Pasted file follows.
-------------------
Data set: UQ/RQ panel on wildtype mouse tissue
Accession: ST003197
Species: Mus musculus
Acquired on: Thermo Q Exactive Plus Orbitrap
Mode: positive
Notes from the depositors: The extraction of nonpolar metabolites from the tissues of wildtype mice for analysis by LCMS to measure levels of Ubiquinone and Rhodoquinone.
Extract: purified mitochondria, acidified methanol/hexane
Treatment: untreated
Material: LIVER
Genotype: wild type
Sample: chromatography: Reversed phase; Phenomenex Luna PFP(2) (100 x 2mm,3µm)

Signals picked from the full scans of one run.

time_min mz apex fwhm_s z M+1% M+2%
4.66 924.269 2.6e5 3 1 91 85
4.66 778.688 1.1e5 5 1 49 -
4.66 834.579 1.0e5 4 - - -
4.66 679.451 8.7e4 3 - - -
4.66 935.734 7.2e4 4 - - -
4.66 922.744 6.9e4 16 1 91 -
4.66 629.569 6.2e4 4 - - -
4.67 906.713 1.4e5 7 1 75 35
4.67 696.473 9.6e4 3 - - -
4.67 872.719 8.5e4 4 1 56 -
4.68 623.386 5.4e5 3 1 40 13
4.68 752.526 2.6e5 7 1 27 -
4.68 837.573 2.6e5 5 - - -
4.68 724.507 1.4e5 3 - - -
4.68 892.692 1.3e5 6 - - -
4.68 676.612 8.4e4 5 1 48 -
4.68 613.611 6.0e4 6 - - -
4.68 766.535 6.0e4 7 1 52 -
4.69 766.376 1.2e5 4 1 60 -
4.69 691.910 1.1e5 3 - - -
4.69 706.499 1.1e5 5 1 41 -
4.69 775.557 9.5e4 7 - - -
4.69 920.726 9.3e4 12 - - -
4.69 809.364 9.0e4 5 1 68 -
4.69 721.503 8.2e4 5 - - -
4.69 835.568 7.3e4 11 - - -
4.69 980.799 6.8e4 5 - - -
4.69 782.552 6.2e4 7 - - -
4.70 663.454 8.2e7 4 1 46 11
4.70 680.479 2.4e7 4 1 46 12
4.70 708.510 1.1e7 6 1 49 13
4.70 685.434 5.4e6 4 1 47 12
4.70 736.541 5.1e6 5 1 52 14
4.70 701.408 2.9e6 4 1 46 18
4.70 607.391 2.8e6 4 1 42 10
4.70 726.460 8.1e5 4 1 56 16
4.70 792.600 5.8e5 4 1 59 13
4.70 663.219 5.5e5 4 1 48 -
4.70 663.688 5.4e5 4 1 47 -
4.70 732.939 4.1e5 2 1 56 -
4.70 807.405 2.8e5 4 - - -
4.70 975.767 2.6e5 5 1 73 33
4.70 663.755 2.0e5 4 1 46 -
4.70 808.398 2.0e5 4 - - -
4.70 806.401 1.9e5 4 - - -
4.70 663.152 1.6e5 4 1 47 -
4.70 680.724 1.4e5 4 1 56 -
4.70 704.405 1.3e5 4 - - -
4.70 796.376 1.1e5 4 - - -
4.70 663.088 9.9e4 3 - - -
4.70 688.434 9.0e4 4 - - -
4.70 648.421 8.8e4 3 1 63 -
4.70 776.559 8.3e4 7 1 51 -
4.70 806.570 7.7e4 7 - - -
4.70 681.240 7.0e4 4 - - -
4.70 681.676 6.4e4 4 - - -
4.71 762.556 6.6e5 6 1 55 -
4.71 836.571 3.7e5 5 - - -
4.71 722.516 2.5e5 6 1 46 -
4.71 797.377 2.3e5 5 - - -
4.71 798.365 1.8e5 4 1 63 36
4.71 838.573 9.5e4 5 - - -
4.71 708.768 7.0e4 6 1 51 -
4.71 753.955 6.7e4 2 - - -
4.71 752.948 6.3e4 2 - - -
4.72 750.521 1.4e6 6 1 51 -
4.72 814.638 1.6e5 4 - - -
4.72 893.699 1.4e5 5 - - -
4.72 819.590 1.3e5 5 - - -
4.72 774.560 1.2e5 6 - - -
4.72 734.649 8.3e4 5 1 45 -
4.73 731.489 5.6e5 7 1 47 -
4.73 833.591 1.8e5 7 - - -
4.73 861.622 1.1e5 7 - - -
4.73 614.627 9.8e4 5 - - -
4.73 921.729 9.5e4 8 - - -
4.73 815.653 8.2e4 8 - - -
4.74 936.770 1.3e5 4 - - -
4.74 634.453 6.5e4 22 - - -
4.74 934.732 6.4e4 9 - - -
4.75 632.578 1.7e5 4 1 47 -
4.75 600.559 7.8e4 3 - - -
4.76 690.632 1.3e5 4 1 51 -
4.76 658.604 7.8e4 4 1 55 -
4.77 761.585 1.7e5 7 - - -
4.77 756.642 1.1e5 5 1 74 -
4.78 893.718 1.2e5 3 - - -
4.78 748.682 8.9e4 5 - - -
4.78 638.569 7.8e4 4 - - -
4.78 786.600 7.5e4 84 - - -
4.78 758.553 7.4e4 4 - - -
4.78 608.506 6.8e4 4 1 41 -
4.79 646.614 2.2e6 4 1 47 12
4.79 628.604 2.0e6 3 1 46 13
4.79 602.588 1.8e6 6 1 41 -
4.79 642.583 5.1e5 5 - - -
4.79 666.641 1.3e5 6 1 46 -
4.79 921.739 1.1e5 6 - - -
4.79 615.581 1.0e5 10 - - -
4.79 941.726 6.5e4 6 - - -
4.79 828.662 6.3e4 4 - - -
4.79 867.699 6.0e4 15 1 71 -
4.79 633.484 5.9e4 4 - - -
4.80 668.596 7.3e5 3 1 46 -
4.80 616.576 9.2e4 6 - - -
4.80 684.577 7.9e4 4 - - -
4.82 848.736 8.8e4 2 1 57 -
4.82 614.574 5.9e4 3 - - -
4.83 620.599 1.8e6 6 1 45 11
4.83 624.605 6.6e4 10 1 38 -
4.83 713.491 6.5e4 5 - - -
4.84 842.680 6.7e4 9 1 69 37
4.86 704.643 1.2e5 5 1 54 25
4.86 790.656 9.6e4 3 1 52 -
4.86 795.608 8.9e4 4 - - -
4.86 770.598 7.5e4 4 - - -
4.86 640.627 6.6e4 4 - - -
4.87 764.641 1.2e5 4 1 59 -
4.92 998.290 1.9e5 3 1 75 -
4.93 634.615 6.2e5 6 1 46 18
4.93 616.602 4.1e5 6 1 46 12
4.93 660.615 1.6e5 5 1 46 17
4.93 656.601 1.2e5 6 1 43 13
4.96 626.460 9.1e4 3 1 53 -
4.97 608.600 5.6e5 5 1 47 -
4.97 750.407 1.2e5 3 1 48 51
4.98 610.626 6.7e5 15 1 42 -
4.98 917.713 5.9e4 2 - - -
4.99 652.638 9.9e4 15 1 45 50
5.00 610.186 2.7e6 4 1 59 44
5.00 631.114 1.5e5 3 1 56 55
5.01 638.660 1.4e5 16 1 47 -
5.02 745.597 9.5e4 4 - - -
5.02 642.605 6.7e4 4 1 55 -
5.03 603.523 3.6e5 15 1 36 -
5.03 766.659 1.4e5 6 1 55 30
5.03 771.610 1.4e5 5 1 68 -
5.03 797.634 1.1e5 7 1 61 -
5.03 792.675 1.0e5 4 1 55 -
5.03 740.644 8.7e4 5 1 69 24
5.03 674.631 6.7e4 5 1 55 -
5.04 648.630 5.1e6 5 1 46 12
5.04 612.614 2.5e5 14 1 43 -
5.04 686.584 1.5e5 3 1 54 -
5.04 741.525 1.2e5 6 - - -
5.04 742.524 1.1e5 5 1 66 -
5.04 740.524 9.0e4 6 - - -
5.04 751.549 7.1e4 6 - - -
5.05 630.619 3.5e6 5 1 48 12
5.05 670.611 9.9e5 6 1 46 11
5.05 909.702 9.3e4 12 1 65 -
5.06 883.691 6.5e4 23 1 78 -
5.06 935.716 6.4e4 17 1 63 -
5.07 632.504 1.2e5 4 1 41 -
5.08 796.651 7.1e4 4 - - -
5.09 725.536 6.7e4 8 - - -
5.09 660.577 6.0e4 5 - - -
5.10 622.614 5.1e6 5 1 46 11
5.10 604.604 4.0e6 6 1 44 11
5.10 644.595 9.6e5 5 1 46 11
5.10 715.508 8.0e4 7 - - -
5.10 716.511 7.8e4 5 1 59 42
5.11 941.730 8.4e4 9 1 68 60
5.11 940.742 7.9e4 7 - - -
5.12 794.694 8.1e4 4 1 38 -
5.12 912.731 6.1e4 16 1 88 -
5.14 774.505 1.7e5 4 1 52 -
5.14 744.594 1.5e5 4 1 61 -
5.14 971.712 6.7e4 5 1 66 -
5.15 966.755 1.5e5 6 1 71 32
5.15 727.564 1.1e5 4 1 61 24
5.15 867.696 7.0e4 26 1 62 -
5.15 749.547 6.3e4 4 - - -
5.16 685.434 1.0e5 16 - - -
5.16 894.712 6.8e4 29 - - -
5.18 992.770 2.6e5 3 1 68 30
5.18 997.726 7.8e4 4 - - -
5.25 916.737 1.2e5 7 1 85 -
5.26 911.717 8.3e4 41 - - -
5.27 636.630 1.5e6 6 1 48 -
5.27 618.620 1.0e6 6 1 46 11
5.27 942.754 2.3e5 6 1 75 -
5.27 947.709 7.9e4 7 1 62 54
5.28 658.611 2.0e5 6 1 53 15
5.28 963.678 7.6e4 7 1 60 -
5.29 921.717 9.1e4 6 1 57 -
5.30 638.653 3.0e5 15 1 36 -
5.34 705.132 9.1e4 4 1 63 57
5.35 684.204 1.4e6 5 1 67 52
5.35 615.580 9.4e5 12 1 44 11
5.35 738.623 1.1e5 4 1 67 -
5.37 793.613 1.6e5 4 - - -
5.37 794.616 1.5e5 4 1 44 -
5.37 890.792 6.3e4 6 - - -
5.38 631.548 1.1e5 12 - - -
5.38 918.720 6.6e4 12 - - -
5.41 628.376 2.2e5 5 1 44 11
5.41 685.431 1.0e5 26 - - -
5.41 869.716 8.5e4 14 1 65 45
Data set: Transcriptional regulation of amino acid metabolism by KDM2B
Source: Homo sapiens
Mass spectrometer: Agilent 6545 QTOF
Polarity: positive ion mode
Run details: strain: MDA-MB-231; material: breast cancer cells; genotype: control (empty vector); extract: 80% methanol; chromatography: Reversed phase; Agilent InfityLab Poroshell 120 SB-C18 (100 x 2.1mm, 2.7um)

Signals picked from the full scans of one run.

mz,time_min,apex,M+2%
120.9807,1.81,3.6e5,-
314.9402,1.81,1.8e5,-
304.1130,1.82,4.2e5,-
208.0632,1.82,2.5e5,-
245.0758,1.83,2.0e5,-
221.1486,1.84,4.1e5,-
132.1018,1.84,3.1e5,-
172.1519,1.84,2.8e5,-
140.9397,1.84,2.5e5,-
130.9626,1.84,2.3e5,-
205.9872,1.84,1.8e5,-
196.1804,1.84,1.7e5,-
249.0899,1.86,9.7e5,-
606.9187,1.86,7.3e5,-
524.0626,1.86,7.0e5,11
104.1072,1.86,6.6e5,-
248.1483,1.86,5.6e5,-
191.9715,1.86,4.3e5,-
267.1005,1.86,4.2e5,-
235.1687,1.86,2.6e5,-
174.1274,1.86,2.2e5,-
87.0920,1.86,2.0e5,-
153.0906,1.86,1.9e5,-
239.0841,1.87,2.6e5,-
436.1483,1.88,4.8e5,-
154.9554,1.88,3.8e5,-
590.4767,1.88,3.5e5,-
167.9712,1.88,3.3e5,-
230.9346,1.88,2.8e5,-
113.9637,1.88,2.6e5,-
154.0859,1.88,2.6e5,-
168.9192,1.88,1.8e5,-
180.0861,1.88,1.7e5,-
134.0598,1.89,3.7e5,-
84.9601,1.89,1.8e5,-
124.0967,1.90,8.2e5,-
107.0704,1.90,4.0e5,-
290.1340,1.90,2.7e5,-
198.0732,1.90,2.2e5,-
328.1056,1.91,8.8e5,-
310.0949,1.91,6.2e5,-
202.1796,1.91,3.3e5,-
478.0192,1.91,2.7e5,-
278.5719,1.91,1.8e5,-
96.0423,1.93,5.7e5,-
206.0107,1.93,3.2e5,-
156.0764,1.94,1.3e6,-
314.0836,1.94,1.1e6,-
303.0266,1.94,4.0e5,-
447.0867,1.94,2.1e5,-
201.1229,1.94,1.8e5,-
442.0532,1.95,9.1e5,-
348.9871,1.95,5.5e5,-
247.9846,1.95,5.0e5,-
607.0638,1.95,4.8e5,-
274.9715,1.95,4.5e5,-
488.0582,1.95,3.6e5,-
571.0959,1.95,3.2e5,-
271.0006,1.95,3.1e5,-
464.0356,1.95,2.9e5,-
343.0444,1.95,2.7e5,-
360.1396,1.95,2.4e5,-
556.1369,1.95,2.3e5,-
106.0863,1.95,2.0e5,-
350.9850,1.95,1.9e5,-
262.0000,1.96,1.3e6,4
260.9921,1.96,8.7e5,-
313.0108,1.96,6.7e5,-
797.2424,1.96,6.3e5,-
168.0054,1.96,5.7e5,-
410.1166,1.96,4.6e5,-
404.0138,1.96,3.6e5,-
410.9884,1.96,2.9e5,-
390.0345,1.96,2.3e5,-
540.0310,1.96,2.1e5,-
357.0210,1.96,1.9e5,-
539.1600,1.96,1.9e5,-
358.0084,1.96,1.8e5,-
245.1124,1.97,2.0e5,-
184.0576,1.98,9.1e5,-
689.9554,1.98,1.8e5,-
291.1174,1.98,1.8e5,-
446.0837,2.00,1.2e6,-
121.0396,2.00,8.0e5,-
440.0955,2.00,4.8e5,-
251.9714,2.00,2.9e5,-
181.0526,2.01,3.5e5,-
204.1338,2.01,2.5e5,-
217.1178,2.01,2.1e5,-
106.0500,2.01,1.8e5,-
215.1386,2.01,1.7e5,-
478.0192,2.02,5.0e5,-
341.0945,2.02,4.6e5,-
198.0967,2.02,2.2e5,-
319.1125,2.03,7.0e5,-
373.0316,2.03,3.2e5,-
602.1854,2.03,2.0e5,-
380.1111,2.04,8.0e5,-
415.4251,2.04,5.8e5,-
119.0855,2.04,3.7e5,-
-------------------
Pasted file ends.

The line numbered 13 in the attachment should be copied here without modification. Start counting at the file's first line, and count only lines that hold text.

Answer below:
time_min mz apex fwhm_s z M+1% M+2%